It was seven years ago when we met for the second time. I vividly remember how beautiful you were in that winter afternoon of January. The first snow had just fallen and you were covered in immaculate whiteness. I was so happy with your lovely welcome. Despite making my life a hell before allowing me to come here to settle (remember we hired a lawyer so you’ll let me in), I thought we finally hit it off that day. I must admit though, it took a while before I got used to your way of life.
Remember that first time we saw each other in the summer of 2008? I thought you’d remain like that all the time, warm, pretty, accommodating, full of opportunities. Remember how I had this part time job digging soil and pulling grass so that I could buy a cellphone for my sister? I thought that was really fun and I won’t mind doing that when I come back just so I won’t be dependent on my husband. I thought it’ll be easy to find a job once I’ve settled down. I didn’t know that you have a gloomy and cold side. And that finding a job here takes more skills than digging soil and pulling weeds.
But it was ok.
I have learned how to appreciate the changing seasons. I even became poetic about spring.
I learned how to entertain the way your people does. You know circle parties.
And you taught me the value of patience. I worked for €1 a day for an Indian lady for several months so that I could have a real working experience, which is apparently a big thing for you. You want people to have jobs. After all, you were kind enough to foot the bill so I could learn your language. I thought that was really a cool compromise. I think I even impressed you when I passed my language exams in flying colours in just one year. And when I got a real job (you know contract, loonheffing, and all) after half a year. Work I did and I paid my taxes. I know that’s
very important to you, the most important thing for you.
You gradually showed your true self. You weren’t as accommodating as I thought you were, particularly your doctors. They really aren’t compassionate, are they? One of them even told me off, telling me that “it’s different how we do things here in the Netherlands” while my request was completely valid. But huisarts are only part of this whole health saga in your country. The bigger drama is the health insurance. Remember how they charged me triple one time?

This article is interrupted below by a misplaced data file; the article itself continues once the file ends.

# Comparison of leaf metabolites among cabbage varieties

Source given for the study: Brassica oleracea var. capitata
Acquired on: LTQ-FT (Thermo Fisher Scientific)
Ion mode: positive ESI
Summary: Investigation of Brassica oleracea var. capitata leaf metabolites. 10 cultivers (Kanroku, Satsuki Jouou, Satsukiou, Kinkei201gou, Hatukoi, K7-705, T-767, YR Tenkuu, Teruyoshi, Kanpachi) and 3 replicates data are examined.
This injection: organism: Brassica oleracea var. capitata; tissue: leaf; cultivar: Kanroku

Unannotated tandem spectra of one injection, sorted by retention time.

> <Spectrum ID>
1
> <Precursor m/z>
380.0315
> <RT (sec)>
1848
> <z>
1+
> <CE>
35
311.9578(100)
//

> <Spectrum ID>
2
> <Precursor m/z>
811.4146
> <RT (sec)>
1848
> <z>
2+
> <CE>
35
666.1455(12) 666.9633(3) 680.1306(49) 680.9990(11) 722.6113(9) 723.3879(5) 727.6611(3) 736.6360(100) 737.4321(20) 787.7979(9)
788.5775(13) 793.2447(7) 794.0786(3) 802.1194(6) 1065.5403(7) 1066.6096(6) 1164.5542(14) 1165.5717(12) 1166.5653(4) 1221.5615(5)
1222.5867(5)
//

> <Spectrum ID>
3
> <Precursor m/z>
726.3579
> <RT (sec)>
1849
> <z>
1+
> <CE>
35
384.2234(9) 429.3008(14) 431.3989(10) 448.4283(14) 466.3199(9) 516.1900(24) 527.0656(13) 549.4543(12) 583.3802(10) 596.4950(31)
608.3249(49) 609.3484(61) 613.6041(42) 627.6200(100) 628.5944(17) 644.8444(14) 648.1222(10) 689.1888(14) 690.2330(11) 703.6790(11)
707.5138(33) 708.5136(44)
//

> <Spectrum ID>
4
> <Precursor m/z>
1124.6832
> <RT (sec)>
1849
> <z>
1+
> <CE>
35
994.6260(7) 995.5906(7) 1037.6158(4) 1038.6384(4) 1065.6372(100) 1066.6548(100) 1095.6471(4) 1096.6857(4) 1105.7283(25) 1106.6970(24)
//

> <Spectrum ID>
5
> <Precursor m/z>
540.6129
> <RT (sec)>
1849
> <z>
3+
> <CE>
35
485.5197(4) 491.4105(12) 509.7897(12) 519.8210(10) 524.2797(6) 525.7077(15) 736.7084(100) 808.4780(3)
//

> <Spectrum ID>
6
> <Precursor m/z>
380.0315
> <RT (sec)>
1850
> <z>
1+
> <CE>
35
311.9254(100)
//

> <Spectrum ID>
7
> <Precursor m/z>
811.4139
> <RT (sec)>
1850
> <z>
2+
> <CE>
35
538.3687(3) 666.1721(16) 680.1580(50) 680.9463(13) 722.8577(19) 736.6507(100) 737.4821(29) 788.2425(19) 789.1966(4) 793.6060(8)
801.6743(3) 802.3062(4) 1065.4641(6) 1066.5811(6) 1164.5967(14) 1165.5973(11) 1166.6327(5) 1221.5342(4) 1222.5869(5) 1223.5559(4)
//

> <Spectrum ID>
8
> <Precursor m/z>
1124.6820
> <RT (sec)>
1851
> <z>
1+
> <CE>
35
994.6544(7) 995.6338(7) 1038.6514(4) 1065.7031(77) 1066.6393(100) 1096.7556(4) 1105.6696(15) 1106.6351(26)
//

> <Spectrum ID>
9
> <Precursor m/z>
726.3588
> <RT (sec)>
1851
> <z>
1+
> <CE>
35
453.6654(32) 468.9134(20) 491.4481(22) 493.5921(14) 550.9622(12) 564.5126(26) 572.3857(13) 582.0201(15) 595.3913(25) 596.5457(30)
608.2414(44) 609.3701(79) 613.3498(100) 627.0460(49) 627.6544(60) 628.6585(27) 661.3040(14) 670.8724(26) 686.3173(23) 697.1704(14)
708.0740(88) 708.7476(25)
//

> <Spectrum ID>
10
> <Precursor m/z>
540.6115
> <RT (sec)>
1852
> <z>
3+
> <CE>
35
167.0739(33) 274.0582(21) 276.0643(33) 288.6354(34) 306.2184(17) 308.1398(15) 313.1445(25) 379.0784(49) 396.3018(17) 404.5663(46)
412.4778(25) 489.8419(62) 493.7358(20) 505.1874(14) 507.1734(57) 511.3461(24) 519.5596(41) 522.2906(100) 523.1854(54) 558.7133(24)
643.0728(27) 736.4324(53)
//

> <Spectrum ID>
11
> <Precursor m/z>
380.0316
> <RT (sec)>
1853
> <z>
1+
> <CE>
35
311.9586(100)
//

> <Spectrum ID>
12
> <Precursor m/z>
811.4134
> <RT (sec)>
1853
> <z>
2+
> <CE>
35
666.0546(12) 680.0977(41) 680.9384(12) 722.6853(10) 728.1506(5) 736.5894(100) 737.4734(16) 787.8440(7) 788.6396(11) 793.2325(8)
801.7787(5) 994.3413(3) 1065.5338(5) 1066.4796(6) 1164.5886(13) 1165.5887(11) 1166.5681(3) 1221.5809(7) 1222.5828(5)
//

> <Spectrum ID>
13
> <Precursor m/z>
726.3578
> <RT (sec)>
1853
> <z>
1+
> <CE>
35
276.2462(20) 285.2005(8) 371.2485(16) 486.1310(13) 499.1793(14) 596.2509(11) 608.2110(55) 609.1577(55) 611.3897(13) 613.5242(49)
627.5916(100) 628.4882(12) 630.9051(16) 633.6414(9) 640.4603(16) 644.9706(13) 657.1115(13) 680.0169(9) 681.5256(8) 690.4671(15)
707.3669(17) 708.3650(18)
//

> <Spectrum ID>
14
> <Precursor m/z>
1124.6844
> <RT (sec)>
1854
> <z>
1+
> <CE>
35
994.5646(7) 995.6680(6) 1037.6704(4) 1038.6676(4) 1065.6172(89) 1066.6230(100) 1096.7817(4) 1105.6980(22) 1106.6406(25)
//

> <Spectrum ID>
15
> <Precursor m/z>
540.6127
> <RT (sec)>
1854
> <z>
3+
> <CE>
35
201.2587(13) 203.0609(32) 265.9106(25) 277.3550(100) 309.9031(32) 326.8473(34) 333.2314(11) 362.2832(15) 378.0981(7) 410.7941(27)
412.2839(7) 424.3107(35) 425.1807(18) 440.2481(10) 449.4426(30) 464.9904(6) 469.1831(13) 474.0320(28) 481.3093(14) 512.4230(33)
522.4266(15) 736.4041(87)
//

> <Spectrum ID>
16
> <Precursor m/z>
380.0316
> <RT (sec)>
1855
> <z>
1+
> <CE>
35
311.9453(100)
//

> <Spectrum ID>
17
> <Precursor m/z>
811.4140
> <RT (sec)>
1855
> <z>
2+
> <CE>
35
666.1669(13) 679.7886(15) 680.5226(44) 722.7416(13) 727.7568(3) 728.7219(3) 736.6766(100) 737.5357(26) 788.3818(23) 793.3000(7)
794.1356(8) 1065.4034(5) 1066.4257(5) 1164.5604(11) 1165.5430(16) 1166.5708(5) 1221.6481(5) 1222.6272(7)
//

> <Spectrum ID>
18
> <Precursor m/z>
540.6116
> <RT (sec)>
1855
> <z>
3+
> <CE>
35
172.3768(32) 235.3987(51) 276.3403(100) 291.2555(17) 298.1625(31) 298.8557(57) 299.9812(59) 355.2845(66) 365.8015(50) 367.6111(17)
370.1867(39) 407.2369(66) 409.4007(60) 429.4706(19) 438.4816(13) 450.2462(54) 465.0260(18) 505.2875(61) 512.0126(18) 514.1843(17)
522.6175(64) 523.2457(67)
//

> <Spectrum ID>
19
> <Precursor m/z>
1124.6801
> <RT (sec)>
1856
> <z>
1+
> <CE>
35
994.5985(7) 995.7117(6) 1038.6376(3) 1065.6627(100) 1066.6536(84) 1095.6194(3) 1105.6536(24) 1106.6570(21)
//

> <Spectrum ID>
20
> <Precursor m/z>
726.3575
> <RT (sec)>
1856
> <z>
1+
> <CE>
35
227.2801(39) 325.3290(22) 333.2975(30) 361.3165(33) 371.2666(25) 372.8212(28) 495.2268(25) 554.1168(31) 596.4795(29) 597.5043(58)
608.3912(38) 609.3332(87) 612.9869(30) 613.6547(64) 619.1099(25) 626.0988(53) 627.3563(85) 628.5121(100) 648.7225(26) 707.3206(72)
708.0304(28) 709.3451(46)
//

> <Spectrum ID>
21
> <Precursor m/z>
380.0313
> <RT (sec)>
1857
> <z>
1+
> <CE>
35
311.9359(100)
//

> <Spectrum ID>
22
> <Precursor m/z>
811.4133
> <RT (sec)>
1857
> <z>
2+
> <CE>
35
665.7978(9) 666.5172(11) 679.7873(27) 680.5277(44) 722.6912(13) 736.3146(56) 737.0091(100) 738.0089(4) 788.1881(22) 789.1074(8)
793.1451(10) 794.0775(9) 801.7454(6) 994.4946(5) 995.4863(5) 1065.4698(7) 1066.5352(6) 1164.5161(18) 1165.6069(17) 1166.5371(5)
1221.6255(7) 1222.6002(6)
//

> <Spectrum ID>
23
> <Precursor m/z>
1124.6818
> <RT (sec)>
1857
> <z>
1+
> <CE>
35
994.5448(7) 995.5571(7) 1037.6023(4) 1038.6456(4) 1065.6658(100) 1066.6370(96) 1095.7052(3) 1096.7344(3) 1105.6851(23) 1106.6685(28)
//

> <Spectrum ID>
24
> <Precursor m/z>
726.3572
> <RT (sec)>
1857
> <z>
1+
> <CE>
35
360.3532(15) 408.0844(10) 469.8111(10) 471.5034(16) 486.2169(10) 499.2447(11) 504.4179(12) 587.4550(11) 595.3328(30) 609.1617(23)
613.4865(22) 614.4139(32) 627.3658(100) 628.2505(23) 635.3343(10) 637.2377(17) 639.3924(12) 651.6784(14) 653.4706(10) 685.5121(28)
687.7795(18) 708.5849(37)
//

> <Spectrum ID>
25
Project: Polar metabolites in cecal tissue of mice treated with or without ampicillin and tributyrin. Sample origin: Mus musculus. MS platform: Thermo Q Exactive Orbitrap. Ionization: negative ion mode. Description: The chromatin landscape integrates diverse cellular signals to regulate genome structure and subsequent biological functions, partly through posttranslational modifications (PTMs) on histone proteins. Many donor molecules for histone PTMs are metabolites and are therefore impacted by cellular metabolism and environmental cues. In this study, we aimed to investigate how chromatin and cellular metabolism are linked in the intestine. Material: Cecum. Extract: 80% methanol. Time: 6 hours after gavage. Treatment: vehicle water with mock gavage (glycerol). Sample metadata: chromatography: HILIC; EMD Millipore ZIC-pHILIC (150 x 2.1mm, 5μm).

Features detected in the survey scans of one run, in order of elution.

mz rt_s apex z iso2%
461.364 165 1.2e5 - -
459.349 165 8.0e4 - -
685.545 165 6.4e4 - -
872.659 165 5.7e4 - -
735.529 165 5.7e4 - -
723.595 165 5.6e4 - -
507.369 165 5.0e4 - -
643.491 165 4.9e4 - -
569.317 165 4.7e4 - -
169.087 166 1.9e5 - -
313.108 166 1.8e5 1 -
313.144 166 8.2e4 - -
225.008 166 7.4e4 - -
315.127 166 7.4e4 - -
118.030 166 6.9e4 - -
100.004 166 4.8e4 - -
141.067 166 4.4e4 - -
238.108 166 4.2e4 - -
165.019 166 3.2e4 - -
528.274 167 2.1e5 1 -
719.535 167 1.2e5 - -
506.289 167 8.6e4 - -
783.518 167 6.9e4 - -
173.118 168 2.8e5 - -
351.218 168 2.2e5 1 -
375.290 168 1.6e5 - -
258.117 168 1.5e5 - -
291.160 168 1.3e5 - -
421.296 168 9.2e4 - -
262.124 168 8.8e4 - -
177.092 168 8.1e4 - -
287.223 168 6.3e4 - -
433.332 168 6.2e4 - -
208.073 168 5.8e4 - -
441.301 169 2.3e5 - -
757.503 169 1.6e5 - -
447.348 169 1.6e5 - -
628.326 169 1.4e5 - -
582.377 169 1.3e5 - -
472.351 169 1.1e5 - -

Oh and don’t forget how you try to squeeze our bank accounts dry whenever you send your municipality and water taxes. Sometimes I think you’re unforgiving when it comes to these taxes. There’s just no escaping it.
But I forgive you for that because it means you aren’t perfect. You still need to sort out your systems.
It didn’t take long before you adopted me as your own. After only three years (the longest three years of my life), you gave me the same rights as your own children in the form of a shiny, new passport, in a rather emotional allegiance ceremony at the municipal hall.
I remember feeling like a newborn and a traitor at the same time. You didn’t allow me to keep my Filipino citizenship so I had to abandon the nationality of the country I was born to. But that’s alright. Again, I know you like compromises.
My new passport indeed saved me from a lot of immigration headaches.
I’m still confused nowadays whether I should say “Dutch” or “Filipino” whenever someone asks me about my nationality. My first answer is still Filipino although I am getting used to saying Dutch more and more. I hope you don’t mind.
I wanted to impress you even more so I even took driving lessons to allow me to become more independent. It didn’t go as easy as I planned. It only proved that you’re more difficult in giving away driver’s license than Dutch passport. In the end I thought, I’m helping you earn enough to provide for all of us immigrants that you are taking under your arm. It does costs billions to teach us how to live the way you wanted us to.
I think by now we’re passed the seven year itch. You don’t irritate me as much anymore with your weather mood swings, ever increasing health insurance fee and still uncaring doctors and expensive dentists. If anything, I’ve become more and more Dutch in terms of frankness and complaining. I feel freer to tell people what I think, even to Filipinos who are usually more sensitive with the truth. And you should hear how passionate I complain about some of your stupid regulations.
With the way things are going right now, I think we would be together for a really long time. Although I still surprise myself whenever I utter the words “I love this country”, I am saying it more often lately.
Your overly organized systems bore me to death sometimes but I like it better than the chaos of my former home. Besides whenever I am craving for that chaos, I just cross the border to our neighbour Belgium. Such a shame that she still has better food but your Rotterdam is catching up very quickly. In the last seven years, I’ve witnessed so many changes in this city and so far I am enjoying what I am seeing.
Well this sentiment is getting very long. I know you don’t like cheesy love letters like this. I should avoid this too much display of emotions because the modest Zeeuws (my parents inlaw especially) would frown upon this sort of PDA. I just want to thank you for the first seven years of our life together. You opened up the world for me.